Vatican’s China commission says bishop's ordination was illegitimate


The Vatican is describing the recent ordination of a Chinese bishop without the approval of Rome as “gravely illegitimate” but is stopping short of definitely declaring him excommunicated.

Father Joseph Guo Jincai was ordained as Bishop of Chendge in northern China last November. In a communiqué issued April 14 the Vatican said on the basis of the information and testimonies it has received so far, it has “no reason to consider it invalid,” although it “does regard it as gravely illegitimate, since it was conferred without the Papal mandate.”

The Vatican said that the manner of Bishop Jincai’s ordination “renders illegitimate” the exercise of his ministry.

The statement was published at the conclusion of a three-day Vatican conference entitled, “The Commission for the Catholic Church in China.”

At present, the Chinese government only allows the state-controlled “Chinese Patriotic Catholic Association” and a similarly run bishops’ conference to operate within the country. Neither organization acknowledges the authority of the Pope and they in turn are not recognized by the Church.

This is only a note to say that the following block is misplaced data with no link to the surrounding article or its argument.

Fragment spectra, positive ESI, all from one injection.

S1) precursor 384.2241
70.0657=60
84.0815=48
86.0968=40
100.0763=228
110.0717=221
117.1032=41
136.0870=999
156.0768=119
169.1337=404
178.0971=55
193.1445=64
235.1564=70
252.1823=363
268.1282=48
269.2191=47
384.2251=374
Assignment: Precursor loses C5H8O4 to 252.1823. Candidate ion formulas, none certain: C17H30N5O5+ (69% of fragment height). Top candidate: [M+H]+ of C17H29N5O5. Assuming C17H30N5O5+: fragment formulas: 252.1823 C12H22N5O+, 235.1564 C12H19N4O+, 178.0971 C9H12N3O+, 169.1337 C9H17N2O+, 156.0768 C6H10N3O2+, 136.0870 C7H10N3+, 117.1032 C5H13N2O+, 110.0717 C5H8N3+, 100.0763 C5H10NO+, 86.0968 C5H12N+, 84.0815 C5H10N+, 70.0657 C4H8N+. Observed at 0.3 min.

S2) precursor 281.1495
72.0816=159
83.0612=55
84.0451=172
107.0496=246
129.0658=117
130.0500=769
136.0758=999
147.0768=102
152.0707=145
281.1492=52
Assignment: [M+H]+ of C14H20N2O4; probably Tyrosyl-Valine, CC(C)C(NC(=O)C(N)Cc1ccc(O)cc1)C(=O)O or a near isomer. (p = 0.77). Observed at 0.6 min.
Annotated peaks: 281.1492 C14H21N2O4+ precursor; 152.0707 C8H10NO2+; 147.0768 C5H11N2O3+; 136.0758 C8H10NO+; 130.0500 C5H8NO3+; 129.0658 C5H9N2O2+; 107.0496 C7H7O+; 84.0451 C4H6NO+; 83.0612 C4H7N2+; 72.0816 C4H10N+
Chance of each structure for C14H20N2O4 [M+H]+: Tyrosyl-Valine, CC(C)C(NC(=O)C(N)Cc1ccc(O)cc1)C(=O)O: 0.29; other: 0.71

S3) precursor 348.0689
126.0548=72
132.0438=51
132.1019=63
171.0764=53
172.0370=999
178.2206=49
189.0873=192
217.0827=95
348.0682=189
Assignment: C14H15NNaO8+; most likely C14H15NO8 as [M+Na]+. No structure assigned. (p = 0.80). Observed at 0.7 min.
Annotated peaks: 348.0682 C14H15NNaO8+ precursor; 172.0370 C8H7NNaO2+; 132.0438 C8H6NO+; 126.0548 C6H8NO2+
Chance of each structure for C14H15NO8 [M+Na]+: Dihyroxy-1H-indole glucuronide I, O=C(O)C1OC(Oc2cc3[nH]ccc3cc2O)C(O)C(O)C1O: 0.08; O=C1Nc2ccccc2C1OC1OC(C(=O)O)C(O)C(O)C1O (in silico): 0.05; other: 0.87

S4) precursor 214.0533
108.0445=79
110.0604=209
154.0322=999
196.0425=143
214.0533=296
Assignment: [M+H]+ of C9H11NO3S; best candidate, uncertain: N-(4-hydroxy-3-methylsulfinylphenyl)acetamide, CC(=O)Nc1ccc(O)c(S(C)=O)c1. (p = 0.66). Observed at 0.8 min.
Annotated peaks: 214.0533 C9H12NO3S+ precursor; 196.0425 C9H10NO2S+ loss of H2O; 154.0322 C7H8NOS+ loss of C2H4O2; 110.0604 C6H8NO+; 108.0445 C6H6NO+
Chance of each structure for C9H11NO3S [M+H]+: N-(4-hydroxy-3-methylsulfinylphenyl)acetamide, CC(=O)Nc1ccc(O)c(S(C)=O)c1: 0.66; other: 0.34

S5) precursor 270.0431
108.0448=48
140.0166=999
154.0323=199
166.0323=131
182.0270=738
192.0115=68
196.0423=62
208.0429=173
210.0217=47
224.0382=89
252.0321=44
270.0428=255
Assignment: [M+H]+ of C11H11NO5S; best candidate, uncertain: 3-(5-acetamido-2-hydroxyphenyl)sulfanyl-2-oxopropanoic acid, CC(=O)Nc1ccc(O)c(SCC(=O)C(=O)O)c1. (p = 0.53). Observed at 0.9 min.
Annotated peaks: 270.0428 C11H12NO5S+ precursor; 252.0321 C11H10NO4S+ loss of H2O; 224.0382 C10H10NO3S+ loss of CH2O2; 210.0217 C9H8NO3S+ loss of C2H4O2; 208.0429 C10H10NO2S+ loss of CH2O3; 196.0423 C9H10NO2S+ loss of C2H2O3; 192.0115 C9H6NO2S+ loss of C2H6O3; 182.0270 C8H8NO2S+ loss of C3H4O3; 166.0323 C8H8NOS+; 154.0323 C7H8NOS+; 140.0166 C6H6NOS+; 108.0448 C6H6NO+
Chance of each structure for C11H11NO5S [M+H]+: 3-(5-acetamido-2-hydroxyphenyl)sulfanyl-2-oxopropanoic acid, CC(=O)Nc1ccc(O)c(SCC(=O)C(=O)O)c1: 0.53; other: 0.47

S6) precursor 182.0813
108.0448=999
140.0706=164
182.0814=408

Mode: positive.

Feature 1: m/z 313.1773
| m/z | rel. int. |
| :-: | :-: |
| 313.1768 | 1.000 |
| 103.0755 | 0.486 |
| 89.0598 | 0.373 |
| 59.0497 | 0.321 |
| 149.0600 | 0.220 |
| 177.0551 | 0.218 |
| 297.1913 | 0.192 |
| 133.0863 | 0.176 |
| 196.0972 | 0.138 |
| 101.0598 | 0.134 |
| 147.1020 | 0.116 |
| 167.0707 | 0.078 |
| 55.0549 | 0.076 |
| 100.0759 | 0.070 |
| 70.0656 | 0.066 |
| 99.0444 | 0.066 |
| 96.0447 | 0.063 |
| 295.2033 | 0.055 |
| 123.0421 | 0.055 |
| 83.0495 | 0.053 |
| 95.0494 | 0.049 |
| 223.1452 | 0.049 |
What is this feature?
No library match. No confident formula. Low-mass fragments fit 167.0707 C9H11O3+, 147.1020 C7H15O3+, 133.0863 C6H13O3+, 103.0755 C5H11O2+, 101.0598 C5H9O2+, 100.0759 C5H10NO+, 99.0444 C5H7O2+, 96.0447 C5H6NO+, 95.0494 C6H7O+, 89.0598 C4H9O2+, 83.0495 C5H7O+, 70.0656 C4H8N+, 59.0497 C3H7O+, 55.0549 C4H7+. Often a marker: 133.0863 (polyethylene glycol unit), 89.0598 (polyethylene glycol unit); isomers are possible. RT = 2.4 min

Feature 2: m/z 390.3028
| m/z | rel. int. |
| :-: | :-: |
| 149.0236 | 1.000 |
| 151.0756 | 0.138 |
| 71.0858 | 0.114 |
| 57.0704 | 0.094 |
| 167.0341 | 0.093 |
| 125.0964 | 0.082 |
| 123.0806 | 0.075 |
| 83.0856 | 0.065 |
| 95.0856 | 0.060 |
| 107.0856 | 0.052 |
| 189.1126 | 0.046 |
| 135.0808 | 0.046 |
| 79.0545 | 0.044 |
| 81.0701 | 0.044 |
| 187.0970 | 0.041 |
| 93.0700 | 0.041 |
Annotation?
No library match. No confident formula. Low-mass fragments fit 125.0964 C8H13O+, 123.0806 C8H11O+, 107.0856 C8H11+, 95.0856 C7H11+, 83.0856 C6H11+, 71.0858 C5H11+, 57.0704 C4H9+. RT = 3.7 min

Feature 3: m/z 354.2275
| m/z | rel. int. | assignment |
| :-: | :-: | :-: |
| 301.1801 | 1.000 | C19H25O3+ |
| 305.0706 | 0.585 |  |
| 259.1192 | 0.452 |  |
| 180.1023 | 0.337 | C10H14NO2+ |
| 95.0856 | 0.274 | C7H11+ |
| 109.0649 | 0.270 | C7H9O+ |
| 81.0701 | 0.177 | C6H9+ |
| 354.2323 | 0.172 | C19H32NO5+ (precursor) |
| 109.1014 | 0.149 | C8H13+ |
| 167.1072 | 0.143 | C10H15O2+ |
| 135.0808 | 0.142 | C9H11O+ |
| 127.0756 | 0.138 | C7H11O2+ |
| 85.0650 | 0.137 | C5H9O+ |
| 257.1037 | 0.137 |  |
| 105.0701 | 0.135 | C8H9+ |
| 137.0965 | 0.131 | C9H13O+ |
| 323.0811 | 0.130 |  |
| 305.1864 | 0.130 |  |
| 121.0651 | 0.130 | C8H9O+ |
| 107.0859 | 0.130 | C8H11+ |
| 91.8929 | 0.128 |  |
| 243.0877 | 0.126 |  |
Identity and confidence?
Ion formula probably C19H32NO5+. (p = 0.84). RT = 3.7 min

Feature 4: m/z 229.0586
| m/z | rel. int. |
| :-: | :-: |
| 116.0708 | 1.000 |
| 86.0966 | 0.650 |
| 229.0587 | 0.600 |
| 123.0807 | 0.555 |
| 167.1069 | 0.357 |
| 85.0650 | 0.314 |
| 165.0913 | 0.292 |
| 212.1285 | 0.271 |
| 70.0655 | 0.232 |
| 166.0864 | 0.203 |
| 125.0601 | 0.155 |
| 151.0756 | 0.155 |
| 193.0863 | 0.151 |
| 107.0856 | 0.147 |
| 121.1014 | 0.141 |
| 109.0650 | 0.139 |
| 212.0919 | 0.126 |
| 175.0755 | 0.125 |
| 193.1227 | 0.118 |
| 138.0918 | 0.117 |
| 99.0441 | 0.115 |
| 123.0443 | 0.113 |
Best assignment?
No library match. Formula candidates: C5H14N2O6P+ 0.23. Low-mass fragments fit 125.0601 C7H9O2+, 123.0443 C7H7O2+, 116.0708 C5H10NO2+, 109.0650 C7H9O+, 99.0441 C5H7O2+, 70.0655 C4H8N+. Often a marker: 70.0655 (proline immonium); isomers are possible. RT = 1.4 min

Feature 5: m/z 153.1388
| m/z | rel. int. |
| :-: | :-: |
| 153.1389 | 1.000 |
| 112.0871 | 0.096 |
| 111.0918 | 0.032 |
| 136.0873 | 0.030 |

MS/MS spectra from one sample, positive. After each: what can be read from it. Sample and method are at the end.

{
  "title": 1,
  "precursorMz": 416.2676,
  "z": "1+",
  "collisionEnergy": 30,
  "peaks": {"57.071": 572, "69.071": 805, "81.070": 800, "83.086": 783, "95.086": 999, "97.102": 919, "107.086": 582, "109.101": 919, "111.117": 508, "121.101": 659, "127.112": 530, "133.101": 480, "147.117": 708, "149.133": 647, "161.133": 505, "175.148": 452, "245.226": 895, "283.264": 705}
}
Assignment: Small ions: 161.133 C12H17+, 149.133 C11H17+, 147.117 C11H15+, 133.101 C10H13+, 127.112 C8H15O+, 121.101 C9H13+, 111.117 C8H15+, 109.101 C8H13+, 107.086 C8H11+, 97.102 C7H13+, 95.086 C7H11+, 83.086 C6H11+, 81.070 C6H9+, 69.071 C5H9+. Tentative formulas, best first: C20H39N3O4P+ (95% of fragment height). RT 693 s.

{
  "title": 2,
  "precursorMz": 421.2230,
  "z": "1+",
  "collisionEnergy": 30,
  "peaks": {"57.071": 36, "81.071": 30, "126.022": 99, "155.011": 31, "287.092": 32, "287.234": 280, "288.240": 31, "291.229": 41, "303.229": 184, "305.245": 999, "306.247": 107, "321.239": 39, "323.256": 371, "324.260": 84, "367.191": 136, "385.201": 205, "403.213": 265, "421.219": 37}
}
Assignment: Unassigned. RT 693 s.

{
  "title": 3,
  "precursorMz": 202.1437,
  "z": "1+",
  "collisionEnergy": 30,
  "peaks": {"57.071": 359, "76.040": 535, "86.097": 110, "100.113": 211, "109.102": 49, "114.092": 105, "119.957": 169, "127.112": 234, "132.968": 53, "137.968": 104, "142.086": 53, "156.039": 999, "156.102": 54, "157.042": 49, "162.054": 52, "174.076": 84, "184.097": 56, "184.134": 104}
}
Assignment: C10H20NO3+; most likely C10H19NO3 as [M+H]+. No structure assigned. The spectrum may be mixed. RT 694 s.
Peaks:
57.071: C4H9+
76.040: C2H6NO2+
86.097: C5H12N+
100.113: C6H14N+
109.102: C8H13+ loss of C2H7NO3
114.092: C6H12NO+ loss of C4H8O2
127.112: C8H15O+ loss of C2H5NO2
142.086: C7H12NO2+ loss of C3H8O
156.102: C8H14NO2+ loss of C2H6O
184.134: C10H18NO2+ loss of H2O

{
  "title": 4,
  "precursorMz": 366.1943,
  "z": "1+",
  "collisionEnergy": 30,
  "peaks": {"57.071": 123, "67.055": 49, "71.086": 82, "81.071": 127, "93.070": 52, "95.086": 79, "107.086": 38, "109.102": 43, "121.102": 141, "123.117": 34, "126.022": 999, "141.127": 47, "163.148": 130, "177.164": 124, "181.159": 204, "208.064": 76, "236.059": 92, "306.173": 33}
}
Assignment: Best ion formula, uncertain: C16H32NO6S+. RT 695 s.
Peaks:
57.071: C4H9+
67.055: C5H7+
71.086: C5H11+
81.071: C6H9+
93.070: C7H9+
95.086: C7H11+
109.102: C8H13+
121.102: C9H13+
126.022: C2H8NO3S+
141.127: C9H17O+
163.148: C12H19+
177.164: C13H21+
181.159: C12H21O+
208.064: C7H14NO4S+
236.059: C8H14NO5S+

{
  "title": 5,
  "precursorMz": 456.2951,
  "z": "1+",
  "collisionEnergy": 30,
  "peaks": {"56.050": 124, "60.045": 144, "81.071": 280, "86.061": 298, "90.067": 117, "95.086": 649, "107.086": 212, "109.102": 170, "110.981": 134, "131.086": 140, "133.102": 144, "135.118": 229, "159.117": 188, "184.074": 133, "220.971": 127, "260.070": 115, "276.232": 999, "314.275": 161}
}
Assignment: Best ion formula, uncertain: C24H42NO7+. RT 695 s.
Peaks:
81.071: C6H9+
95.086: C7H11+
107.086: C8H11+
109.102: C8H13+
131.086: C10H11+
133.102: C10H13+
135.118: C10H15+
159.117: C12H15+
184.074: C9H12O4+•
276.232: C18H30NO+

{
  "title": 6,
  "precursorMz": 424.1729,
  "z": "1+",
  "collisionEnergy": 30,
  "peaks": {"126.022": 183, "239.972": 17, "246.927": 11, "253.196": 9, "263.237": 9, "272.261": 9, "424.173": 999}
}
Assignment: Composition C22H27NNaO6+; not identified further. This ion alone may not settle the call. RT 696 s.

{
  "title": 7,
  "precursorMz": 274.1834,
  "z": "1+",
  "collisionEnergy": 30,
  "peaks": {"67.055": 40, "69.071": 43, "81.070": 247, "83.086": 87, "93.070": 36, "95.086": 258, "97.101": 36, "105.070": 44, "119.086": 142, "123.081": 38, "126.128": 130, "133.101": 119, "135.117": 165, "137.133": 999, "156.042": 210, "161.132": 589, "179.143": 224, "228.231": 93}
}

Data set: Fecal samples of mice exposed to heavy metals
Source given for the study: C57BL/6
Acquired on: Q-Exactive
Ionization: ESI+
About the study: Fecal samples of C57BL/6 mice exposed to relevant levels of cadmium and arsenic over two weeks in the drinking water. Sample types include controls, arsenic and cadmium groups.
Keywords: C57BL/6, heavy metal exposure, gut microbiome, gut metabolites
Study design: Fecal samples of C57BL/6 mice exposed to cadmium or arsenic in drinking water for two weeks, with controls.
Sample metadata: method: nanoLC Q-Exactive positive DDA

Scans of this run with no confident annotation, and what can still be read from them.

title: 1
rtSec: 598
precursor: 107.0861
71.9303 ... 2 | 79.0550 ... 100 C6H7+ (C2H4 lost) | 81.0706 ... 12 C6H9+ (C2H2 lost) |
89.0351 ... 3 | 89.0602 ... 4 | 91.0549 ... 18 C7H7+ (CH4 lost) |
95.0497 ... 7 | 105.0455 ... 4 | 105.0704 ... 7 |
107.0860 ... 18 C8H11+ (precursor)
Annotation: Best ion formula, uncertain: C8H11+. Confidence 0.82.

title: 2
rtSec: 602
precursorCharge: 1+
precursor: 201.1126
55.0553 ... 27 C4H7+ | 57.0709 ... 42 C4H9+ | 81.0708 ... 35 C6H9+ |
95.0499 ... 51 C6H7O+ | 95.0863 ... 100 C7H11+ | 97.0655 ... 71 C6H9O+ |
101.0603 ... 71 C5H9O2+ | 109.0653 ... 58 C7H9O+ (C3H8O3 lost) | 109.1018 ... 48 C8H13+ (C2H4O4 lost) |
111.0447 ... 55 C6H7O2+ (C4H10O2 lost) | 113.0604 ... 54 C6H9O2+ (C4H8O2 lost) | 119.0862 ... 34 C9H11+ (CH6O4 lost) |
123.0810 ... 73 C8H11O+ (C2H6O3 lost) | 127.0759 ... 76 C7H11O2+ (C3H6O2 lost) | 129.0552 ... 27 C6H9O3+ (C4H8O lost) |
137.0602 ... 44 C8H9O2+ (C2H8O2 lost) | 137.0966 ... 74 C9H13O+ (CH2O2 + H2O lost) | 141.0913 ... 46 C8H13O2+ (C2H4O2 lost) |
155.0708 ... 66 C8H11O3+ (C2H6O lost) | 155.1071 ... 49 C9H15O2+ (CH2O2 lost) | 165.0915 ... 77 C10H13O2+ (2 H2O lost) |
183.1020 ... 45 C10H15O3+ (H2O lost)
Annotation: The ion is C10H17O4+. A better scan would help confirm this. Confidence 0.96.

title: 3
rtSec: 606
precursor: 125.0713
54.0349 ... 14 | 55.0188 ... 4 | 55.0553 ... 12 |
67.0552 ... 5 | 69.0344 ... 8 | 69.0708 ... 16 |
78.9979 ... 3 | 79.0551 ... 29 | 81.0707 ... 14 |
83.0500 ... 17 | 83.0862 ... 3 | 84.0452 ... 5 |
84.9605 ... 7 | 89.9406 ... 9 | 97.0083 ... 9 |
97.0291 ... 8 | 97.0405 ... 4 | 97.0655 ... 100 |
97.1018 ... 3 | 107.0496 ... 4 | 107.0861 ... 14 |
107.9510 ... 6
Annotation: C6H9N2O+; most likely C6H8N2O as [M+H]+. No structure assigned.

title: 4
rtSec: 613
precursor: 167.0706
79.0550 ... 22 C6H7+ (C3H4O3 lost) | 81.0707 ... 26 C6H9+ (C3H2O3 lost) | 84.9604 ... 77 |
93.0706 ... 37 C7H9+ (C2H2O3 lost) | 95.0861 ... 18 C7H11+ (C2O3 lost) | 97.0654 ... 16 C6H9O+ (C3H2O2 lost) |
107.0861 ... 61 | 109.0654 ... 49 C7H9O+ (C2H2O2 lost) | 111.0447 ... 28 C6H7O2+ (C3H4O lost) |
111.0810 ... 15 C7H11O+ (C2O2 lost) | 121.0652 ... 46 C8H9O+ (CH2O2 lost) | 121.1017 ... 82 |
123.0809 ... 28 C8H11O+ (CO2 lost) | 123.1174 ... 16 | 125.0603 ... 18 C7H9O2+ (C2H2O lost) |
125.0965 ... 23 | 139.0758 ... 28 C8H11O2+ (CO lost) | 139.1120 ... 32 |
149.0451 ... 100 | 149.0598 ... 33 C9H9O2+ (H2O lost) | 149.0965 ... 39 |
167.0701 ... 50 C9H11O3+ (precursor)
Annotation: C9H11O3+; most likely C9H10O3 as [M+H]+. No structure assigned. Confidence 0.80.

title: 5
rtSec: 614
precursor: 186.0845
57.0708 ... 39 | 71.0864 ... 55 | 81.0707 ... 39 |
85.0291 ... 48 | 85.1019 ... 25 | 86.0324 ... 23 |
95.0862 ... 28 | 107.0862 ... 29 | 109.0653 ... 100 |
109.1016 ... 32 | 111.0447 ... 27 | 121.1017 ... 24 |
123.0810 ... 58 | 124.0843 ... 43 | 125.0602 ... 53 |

Until the ordination of Bishop Jincai last year, an agreement by which the association’s nominations for bishops would receive tacit approval from the Holy See seemed to have emerged. Indeed, last month’s appointment of a bishop in the city of Jiangmen, approved by Rome, would suggest that protocol is now back in place.

In the meantime, the Vatican says it’s not absolutely certain that Bishop Guo Jincai or the other bishops involved in his ordination have been excommunicated. “The external pressures and constrictions could mean that excommunication is not automatically incurred. However, there remains a grave wound, perpetrated on the ecclesial body,” the April 14 statement said.

Overall, one of the pressing issues for the Commission is the fact that numerous Chinese dioceses remain vacant due to the government’s restrictions on Rome’s ability to appoint bishops. The China Commission made that point by referencing a statement from Pope Benedict in which he said “the Holy See would desire to be completely free to appoint Bishops” and that he trusts an accord can be reached with the government.

The final session of the Commission was joined by the Holy Father. Pope Benedict XVI entrusted “the Chinese faithful to the intercession of “Mary, Most Holy, Queen of China” and invited “all the Church to dedicate May 24, liturgical memorial of the Blessed Virgin Mary, Help of Christians, to prayer for the Church in China.”

It’s estimated there are some 6 million Catholics in China, although millions more are worshiping outside the government-approved Church.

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